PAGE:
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Decker v. Consolidated Feed

Decided: May 13, 1948.

ROY DECKER, JR., ET AL., PLAINTIFFS-RESPONDENTS,
v.
CONSOLIDATED FEED, COAL AND LUMBER CO., DEFENDANT-APPELLANT; ANDREW T. MORRIS, DEFENDANT



On appeal from a judgment of the Supreme Court.

For the defendant-appellant, Evans, Hand & Evans.

For the plaintiffs-respondents, David Cohn.

Donges

The opinion of the court was delivered by

DONGES, J. This is an appeal from a judgment of the Supreme Court entered after a trial at the Passaic Circuit on the verdict of a jury, in favor of the plaintiffs against the defendant-appellant, Consolidated Feed, Coal & Lumber Co., and also against a former employee of the appellant, one Andrew T. Morris, who does not appeal. The suit grew out of a collision between a truck owned by the appellant, and driven by Morris, and a car of the plaintiff Rudolph Pospisil, in which the other plaintiffs were passengers, on December 18th, 1944, in Sussex County, New Jersey. The question of negligence was not in dispute at the trial and is not concerned on this appeal, the sole question being as to the agency of Morris for the appellant at the time of the accident and the liability of appellant for the conduct of Morris.

Morris was employed as a laborer at the place of business of the appellant in Sussex. He had no license to operate a motor vehicle and in fact at the time of the accident was not old enough to be licensed, being then only 16 years of age. Morris was called as a witness for the plaintiff and testified that on the day of the accident he took the truck to go to his grandmother's house for lunch, after having told Harry Edsall, vice-president and manager of appellant, of his intention to do so. Edsall testified that Morris was not authorized to drive any of the company trucks and that as far as he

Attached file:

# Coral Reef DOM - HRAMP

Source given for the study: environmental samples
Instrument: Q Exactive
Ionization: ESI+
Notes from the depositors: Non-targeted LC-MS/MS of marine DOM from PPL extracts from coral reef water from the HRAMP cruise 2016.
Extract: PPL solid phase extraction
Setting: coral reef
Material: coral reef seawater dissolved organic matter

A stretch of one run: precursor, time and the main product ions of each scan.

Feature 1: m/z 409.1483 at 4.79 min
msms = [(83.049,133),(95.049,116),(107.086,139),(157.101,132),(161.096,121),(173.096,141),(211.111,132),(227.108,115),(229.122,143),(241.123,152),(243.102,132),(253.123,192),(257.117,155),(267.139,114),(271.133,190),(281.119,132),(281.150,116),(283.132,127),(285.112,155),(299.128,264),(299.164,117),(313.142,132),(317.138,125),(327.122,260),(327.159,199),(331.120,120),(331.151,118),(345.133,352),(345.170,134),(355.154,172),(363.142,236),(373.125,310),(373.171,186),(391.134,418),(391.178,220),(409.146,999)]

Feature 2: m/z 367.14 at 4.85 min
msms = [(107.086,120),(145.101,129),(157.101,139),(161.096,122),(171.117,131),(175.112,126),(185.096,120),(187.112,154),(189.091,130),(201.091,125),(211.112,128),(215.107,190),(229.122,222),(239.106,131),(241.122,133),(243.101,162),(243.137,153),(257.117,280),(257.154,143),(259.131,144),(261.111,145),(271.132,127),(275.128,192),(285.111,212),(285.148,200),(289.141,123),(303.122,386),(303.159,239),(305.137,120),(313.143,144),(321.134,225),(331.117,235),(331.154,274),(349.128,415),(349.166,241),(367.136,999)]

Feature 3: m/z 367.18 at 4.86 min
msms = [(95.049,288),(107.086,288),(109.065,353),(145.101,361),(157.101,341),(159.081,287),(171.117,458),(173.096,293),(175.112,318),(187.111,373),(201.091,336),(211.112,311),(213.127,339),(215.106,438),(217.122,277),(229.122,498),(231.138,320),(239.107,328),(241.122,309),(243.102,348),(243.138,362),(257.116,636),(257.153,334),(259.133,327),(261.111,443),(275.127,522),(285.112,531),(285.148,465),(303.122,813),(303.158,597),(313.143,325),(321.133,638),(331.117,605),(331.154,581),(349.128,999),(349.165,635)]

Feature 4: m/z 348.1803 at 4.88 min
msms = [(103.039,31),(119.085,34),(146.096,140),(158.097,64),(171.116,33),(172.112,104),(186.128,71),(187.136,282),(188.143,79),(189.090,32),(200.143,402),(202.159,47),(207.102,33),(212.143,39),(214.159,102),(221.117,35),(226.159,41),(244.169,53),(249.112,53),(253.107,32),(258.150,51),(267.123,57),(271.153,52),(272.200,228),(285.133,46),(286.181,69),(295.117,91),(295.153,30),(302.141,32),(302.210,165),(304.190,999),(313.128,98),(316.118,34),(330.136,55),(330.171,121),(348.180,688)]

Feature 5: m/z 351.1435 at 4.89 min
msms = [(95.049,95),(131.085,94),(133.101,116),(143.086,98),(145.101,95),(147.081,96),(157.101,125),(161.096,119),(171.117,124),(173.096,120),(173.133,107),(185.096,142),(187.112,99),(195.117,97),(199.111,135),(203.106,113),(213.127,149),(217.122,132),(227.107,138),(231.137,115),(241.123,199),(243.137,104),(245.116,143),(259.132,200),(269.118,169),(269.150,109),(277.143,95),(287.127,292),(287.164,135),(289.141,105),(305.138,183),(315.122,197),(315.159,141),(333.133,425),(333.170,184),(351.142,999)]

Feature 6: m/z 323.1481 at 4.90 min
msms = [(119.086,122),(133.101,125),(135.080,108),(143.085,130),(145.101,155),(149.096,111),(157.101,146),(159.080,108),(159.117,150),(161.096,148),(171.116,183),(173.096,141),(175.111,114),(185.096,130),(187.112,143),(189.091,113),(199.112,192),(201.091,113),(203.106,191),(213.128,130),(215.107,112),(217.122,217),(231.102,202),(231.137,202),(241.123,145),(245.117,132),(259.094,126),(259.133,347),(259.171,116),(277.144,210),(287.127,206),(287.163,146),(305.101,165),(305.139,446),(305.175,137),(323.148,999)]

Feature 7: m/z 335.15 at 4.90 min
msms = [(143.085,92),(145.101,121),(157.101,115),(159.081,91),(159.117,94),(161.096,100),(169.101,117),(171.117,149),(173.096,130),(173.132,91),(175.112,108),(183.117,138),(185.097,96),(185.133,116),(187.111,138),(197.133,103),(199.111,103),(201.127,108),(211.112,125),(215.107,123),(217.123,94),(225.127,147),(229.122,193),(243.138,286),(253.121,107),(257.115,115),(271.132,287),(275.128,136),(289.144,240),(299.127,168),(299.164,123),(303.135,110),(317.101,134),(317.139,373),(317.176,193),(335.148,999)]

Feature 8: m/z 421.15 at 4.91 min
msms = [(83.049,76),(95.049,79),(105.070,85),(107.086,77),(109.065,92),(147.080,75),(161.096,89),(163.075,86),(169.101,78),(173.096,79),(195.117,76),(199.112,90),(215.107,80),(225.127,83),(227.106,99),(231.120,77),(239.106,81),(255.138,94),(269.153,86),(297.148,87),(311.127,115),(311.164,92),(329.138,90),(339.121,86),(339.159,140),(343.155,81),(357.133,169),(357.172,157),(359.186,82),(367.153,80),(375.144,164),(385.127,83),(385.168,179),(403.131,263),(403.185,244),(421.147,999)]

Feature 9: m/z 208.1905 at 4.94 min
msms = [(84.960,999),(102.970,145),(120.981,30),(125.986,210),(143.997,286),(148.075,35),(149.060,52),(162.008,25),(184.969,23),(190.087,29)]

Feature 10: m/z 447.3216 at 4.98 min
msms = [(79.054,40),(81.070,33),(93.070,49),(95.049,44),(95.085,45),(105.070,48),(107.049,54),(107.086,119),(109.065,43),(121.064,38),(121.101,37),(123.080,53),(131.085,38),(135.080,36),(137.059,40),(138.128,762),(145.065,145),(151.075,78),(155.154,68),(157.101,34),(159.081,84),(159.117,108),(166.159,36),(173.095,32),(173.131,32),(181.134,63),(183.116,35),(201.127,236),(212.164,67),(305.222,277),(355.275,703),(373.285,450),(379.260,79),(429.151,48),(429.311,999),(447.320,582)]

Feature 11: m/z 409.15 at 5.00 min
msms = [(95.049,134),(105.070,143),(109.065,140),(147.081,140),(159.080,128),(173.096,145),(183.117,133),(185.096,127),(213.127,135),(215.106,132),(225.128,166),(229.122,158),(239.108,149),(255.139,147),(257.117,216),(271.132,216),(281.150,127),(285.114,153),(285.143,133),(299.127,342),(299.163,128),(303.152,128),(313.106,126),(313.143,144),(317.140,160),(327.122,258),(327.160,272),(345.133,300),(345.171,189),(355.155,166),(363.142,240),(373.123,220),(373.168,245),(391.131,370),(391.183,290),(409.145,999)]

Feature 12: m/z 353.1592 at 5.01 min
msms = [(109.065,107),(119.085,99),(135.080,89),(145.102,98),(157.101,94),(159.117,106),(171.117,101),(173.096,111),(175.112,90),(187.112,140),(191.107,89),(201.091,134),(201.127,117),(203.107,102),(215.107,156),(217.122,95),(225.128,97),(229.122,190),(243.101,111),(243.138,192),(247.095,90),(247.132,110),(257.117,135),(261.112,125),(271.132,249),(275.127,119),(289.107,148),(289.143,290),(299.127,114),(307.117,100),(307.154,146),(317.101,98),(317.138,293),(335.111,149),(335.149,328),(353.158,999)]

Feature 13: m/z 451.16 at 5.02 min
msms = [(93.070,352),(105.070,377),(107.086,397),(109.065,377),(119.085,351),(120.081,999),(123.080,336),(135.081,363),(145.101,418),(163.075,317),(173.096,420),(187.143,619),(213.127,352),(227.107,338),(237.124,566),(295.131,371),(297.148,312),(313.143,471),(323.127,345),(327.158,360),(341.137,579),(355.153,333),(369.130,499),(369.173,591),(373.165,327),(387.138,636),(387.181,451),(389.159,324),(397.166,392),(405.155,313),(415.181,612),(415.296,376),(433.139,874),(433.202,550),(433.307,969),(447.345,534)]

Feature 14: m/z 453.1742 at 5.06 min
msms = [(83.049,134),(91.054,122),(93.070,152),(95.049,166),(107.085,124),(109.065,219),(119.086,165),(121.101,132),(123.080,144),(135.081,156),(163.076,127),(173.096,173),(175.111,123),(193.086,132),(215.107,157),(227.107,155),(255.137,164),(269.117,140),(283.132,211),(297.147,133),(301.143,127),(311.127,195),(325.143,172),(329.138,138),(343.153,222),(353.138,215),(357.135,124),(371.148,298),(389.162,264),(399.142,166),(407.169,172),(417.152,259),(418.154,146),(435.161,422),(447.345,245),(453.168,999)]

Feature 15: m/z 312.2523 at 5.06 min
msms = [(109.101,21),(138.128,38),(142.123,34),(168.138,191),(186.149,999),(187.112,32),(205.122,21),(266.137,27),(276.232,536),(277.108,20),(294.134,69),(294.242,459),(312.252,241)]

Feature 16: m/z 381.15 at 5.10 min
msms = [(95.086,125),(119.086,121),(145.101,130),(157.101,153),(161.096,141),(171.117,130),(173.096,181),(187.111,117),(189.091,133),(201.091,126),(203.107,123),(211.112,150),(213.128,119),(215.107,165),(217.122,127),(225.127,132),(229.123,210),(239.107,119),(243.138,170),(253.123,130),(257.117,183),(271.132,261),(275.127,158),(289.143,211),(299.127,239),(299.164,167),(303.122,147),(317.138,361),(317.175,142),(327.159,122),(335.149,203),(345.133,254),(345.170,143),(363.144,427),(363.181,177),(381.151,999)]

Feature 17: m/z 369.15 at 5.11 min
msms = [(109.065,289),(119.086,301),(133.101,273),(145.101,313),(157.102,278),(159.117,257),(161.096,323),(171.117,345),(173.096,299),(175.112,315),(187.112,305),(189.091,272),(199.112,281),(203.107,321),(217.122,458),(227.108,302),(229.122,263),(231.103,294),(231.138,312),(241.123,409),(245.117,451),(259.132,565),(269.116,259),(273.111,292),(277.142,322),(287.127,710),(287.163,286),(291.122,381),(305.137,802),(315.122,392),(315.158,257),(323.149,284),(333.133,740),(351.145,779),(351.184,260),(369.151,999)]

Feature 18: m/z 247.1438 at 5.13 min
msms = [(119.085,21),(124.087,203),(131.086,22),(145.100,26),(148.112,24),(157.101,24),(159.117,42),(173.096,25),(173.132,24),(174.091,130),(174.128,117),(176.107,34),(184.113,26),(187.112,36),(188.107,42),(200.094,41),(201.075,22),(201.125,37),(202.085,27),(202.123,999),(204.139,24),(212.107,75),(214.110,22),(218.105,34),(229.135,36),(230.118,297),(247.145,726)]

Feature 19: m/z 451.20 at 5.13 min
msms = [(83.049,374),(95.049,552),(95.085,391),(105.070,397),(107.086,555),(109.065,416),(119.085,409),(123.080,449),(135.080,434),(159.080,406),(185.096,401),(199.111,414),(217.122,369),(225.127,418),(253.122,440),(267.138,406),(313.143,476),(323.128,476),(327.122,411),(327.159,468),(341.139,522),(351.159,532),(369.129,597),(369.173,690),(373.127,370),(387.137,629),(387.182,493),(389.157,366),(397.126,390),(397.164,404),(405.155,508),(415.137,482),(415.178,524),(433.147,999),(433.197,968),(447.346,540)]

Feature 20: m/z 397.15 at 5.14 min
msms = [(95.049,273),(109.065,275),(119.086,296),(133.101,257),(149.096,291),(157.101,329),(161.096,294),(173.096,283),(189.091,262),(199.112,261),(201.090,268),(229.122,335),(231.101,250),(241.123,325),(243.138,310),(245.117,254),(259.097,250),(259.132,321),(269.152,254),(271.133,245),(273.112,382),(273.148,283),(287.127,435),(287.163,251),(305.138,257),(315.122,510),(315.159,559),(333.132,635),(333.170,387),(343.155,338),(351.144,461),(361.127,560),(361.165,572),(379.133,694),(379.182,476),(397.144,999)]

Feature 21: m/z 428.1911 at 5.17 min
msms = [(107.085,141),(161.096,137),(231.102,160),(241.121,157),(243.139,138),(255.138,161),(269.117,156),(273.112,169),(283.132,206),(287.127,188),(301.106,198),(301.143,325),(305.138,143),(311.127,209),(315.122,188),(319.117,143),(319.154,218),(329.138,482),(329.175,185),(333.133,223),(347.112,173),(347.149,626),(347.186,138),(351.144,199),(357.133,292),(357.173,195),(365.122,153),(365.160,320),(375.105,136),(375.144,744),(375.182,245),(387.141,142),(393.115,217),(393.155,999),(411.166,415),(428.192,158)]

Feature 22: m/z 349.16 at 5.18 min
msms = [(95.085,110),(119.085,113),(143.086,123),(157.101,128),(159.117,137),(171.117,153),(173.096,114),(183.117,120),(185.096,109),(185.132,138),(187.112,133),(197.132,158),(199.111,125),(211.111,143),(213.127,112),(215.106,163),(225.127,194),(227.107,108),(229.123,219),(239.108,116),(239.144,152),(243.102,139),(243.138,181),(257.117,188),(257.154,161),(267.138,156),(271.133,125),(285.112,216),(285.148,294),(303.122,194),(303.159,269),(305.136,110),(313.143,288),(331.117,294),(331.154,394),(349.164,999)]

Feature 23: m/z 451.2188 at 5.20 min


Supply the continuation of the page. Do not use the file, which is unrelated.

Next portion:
knew he had never done so. Morris on direct examination said that at the time of the accident he was not making any delivery of goods for the defendant-appellant. On re-direct examination the court permitted him to be examined on the contents of a statement in writing he gave to a lawyer investigating the accident shortly after it occurred. This was objected to and is the subject-matter of point two of appellant's brief.

At the trial testimony was permitted to be given by several witnesses concerning statements alleged to have been made by Edsall, manager of appellant, shortly after the accident, which statements are relied upon to establish the agency of Morris. A typical question and answer are contained in the testimony of the plaintiff DePauw, as follows: "Q. What did he say? [Meaning Edsall.] A. And he said that he had just sent him [Morris] out on some business of some sort for the company and told him to take the truck and be careful." This was denied by Edsall.

The question raised by the first point is whether or not this alleged statement is binding upon the defendant-appellant, the employer of Morris and Edsall, and is admissible in evidence to establish the alleged agency of Morris. The rule of the decisions is that all statements made in the conduct of the business of the principal are admissible. That they relate to the business of the agency is not sufficient, and narrations of past events and casual conversations are excluded. Ashmore v. Pennsylvania Steam Towing and Transportation Co., 38 N.J.L. 13; Van Genderen v. Paterson Wimsett Thrift Co., 128 Id. 41.

The question is whether the statements alleged to have been made by Edsall to the plaintiffs when they went to appellant's office to report the accident, and later to the lawyer when he inquired about the accident, were made in the course of Edsall's agency or were mere relations of past events. The case is similar to Safner v. Gollin et al., 96 N.J.L. 431; affirmed, 97 Id. 576. There Max Gollin asked Harry Gollin to deliver some material, Max being the agent of Bayonne Hardware Company. Harry got in a car of Irving Gollin, treasurer of the Company, and in making the delivery had an accident. There was testimony of a subsequent conversation

with Irving Gollin, treasurer of the company, in which he admitted sending the boy in his car on the business of the company. It was held that such testimony was not admissible as the statement testified to was not made ...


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